Grandparents Should Mediate, Not Litigate

In the aftermath of Troxel v. Granville, grandparents who want visitation rights with their grandchildren should try to resolve any conflicts without resorting to the court system by using mediation.

Mediation where a third party helps the differing parties reach a legally binding agreement, and in some states a visitation action, cannot be started unless the parties have been through mediation.

In Troxel v. Granville, 530 U.S. 57 (2000), the United States Supreme Court struck down a Washington state law that allowed any third party to petition state courts for child visitation rights over parental objections. The high court, citing a constitutional right of parents to rear their children, held that “ [a] law that allows anyone to petition a court for child visitation rights over parental objections unconstitutionally infringes on parents’ fundamental right to rear their children. The custody, care and nurture of the child reside first in the parents, whose primary function and freedom include preparation for obligations the state can neither supply nor hinder.”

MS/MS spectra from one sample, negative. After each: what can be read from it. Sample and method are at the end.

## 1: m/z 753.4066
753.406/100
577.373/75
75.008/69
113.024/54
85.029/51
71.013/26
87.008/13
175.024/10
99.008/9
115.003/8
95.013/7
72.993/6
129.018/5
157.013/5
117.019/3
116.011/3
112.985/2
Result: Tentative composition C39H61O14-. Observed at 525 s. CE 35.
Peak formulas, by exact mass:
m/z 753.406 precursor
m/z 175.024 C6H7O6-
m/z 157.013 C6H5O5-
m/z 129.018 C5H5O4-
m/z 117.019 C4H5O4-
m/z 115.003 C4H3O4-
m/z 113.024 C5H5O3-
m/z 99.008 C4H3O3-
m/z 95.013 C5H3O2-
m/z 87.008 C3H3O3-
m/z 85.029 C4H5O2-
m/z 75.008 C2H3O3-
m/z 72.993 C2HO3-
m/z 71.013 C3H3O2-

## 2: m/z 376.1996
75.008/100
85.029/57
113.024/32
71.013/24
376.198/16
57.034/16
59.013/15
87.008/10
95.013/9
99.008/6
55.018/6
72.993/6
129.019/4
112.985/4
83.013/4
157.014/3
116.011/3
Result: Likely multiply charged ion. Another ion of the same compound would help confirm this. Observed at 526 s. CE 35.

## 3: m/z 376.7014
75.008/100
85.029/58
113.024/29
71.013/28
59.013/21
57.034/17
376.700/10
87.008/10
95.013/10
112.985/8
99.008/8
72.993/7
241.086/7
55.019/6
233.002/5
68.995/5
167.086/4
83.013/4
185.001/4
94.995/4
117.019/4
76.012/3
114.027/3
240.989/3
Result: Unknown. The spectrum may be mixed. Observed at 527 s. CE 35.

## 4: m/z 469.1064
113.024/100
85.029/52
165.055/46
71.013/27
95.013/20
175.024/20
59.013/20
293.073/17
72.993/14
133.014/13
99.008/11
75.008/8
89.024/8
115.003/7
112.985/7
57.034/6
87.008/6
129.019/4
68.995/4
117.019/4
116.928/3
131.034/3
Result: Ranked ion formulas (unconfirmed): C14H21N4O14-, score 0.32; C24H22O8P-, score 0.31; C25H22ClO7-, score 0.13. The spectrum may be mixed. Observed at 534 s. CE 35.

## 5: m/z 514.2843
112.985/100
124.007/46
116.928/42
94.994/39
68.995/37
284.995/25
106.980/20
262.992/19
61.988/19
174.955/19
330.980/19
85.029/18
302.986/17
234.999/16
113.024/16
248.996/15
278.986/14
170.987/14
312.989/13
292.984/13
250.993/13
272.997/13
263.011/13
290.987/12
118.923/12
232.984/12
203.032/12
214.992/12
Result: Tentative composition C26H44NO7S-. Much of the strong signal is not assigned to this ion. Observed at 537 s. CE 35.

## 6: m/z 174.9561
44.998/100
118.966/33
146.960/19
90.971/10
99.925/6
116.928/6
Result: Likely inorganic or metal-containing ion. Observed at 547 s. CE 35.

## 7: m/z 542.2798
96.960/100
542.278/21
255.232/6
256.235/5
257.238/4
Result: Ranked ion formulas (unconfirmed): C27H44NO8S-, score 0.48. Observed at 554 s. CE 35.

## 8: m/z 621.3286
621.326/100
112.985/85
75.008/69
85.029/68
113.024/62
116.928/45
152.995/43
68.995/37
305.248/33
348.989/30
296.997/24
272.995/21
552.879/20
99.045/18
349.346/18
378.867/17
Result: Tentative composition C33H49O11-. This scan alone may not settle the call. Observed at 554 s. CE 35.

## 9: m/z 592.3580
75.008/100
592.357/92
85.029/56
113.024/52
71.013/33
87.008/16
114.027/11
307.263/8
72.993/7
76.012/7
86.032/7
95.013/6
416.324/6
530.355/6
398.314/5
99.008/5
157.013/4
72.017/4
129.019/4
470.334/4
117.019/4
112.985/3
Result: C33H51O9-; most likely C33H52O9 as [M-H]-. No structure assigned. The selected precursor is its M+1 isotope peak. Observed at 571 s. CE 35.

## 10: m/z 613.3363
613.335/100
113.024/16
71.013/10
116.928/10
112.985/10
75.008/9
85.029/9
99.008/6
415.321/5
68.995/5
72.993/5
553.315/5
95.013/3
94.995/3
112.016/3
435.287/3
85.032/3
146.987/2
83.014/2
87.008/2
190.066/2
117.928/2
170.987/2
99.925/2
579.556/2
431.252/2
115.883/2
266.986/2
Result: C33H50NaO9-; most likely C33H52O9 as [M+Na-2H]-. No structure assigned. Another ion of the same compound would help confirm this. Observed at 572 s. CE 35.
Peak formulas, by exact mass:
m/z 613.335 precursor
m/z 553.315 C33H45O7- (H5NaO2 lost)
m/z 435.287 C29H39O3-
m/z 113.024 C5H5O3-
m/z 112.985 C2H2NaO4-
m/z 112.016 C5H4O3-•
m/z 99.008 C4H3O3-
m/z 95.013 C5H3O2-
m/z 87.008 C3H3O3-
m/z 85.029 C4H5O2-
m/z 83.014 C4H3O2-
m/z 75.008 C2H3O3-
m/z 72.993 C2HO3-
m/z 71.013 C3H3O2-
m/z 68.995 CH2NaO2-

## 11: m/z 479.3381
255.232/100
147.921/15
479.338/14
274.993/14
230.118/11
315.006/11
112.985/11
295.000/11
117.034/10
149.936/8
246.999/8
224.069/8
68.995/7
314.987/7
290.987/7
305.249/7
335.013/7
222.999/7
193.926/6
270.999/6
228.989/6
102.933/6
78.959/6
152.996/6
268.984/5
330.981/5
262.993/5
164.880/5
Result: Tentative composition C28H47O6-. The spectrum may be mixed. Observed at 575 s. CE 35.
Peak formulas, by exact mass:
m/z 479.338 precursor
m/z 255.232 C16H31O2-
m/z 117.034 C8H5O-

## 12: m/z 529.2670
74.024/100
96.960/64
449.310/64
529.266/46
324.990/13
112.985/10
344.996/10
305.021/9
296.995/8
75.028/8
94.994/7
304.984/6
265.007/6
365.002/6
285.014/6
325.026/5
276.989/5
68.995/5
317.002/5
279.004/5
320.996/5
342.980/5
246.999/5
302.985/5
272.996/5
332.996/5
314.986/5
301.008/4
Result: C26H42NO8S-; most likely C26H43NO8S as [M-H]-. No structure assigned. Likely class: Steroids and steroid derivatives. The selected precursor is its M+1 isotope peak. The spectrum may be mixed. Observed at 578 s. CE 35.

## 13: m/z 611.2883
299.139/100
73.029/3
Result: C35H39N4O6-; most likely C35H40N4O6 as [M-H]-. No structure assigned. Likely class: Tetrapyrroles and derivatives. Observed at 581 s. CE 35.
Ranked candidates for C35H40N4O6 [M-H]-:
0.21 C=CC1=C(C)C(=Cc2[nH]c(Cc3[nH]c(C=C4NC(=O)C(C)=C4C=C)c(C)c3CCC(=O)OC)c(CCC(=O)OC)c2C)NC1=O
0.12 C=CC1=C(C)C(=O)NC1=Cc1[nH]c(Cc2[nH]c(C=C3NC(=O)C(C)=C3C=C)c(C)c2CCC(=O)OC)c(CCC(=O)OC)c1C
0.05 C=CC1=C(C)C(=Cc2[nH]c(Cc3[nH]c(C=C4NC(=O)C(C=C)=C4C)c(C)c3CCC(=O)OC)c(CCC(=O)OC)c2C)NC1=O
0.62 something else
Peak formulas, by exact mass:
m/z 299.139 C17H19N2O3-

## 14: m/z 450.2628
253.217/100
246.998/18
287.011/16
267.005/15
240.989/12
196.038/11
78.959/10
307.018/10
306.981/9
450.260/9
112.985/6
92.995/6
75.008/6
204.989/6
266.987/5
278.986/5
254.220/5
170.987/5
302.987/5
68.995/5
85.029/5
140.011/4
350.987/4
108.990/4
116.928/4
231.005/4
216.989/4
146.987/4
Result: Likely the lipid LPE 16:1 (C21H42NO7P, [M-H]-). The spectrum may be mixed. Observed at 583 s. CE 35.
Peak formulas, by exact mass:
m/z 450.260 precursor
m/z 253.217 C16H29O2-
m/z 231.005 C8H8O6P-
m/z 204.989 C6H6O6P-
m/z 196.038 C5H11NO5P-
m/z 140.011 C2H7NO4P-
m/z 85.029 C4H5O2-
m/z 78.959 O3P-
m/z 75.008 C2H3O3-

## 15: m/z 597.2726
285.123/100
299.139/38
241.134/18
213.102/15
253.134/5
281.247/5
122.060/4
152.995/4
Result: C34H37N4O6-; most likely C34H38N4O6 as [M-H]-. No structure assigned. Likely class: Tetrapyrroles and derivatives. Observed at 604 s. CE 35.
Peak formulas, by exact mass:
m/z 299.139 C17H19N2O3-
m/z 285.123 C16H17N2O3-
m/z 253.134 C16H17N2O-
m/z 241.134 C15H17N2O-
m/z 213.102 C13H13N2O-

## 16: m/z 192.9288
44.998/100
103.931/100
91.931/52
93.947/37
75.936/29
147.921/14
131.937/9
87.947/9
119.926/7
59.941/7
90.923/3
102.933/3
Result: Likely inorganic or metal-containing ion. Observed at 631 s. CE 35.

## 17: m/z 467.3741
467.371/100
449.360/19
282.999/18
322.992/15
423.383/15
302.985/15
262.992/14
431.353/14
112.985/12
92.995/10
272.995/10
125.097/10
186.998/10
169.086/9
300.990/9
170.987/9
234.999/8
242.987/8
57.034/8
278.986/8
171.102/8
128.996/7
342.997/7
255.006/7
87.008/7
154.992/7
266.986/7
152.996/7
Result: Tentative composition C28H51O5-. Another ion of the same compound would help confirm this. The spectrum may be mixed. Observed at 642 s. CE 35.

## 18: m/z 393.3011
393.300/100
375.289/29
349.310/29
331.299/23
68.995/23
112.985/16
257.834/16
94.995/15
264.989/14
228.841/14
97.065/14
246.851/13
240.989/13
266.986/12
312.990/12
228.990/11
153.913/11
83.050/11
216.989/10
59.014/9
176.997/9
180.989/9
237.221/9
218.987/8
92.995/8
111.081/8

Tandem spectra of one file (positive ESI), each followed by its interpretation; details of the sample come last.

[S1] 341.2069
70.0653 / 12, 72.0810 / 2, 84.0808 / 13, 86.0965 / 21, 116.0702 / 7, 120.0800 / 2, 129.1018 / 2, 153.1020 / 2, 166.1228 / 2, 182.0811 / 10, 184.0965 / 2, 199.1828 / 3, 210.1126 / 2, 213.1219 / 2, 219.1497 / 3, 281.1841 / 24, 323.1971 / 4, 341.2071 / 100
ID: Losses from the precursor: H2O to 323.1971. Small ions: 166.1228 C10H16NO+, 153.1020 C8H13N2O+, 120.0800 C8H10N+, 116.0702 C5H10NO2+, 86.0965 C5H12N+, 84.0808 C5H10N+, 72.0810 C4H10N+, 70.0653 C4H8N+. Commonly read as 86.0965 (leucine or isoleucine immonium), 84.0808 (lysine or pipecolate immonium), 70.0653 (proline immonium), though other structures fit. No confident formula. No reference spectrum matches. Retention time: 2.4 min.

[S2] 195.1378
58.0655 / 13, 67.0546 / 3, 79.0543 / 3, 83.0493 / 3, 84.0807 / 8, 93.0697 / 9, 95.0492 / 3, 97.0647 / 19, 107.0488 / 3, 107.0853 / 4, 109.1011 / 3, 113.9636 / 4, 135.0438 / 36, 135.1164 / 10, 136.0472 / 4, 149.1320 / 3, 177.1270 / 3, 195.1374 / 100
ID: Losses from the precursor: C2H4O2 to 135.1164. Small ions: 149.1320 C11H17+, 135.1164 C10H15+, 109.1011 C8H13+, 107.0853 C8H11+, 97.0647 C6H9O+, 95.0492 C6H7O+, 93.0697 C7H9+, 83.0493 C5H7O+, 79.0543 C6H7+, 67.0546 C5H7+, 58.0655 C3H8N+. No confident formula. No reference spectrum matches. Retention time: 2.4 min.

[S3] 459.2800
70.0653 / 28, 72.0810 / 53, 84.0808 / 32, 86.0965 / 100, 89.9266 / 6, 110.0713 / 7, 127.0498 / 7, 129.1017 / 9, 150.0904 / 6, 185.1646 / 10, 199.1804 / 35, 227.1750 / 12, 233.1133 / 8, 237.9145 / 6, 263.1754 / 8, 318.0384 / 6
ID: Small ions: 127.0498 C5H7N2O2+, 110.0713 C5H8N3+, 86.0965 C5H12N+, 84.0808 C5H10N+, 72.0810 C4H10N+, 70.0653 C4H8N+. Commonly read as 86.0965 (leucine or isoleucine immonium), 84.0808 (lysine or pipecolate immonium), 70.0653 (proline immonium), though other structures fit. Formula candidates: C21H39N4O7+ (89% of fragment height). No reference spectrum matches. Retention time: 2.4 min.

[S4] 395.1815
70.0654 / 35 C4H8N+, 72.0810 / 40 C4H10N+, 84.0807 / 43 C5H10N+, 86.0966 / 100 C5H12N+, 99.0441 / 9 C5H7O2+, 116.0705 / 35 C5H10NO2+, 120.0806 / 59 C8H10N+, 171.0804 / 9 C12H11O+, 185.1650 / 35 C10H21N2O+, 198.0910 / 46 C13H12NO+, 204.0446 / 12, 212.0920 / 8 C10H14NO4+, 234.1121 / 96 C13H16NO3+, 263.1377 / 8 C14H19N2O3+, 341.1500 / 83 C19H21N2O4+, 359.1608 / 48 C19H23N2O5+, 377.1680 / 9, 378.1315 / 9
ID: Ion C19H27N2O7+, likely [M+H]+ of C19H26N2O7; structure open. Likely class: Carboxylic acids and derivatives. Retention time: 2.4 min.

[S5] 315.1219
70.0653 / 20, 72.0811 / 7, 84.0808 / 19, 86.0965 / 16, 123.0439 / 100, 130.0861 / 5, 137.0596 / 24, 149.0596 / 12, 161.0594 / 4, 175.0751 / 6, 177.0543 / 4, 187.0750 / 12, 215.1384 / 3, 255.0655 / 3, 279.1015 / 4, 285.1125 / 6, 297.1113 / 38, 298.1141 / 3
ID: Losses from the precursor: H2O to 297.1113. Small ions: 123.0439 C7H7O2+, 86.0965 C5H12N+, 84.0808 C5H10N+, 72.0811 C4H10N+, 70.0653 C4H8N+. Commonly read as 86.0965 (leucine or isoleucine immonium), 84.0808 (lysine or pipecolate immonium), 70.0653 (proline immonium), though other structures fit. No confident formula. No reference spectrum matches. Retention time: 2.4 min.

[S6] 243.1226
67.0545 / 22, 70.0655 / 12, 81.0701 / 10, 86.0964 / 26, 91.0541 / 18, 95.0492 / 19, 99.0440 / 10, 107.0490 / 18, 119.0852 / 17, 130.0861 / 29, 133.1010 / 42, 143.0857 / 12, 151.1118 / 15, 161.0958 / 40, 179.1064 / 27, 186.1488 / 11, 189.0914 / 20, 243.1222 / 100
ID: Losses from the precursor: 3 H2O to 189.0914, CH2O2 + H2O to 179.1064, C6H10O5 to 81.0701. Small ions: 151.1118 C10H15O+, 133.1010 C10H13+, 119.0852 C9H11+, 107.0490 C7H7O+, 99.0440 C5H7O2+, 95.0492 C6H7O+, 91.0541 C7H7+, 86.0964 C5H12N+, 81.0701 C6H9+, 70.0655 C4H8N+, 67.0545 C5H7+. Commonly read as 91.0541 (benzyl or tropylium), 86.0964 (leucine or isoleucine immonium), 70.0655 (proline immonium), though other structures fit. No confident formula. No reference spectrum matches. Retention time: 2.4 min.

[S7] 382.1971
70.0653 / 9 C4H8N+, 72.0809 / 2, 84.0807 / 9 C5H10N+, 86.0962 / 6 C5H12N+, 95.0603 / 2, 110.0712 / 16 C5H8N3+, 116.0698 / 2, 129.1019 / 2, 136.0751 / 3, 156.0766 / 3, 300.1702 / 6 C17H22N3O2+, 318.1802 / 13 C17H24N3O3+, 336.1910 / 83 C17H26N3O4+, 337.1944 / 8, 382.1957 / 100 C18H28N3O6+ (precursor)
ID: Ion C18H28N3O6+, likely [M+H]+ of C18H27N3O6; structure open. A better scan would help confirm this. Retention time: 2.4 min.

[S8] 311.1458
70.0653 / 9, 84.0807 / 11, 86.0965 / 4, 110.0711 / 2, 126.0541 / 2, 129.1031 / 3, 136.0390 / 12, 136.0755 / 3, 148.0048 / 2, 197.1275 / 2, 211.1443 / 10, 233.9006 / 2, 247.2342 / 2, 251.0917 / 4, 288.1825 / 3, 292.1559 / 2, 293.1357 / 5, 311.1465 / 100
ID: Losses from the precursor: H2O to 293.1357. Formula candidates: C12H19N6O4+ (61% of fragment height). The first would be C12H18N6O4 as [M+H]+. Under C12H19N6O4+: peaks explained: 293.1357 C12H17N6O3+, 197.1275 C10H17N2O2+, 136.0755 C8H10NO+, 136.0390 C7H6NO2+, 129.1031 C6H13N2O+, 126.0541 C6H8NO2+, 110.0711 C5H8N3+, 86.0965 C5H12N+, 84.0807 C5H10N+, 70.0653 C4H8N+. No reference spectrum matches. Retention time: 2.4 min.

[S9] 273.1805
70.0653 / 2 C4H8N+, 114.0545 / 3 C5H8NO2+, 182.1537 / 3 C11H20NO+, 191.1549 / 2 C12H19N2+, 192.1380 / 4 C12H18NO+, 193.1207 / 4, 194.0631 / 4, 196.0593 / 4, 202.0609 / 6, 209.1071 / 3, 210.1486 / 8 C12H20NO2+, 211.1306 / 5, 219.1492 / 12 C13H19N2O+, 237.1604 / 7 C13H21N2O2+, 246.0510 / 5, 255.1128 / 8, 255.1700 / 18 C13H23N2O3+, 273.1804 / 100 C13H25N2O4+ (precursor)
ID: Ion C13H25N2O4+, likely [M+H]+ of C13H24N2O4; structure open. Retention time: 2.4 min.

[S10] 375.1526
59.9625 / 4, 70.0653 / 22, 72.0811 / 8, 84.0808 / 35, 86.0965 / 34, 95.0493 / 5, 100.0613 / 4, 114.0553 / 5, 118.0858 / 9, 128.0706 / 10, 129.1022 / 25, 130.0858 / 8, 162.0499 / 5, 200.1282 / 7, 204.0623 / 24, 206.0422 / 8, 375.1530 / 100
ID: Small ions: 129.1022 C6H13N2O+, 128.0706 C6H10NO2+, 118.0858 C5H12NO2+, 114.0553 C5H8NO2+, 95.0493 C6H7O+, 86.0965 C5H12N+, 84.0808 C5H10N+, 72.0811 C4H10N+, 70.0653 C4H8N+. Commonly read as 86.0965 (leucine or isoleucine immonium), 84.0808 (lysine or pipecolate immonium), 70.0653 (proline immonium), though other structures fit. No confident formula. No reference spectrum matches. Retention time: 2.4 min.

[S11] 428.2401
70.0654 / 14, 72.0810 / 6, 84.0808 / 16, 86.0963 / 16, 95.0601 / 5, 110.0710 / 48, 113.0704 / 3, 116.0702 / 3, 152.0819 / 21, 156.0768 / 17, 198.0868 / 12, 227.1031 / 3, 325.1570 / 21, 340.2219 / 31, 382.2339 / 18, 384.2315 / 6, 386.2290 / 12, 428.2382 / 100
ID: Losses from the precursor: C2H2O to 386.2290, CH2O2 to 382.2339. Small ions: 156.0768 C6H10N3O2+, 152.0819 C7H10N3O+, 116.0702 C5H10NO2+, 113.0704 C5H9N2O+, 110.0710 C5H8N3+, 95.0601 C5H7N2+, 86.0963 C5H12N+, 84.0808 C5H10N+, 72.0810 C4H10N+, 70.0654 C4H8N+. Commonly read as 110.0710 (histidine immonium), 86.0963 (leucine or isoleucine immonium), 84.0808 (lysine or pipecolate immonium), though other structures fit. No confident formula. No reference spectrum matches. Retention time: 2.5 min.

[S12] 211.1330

Since Troxel v. Granville, many states have amended or rewritten their statutes concerning third party visitation. Suits for visitation in some states may be brought only in the case of a divorce, death, “or other disruptive circumstance in the family.” Moreover, in an intact family, which means a married couple, the husband and wife are “usually judged to have the right to make decisions about grandparent visitation.” However, in fractured families, grandparents suing for visitation “must provide clear and convincing evidence, that visitation is in the best interests of the child.” In addition, in jurisdictions with even more stringent statues, “the grandparents may be required to show that the child will suffer harm if visitation is not allowed.”

Some legal observers believe the high court may revisit grandparent and third-party visitation, and it seems likely that the states will revise their statutes governing such visitation as they are tested in court.

About Editorial Staff

The Divorce Source, Inc. Editorial Staff consists of a team of divorce experts who are responsible for the ever so valuable content that is delivered through the Divorce Source Network. The members of the editorial team share the company's "passion for a better divorce" philosophy by providing as much divorce related information, products and services to help those who are contemplating or experiencing divorce.
This entry was posted in Child Custody. Bookmark the permalink.

Comments are closed.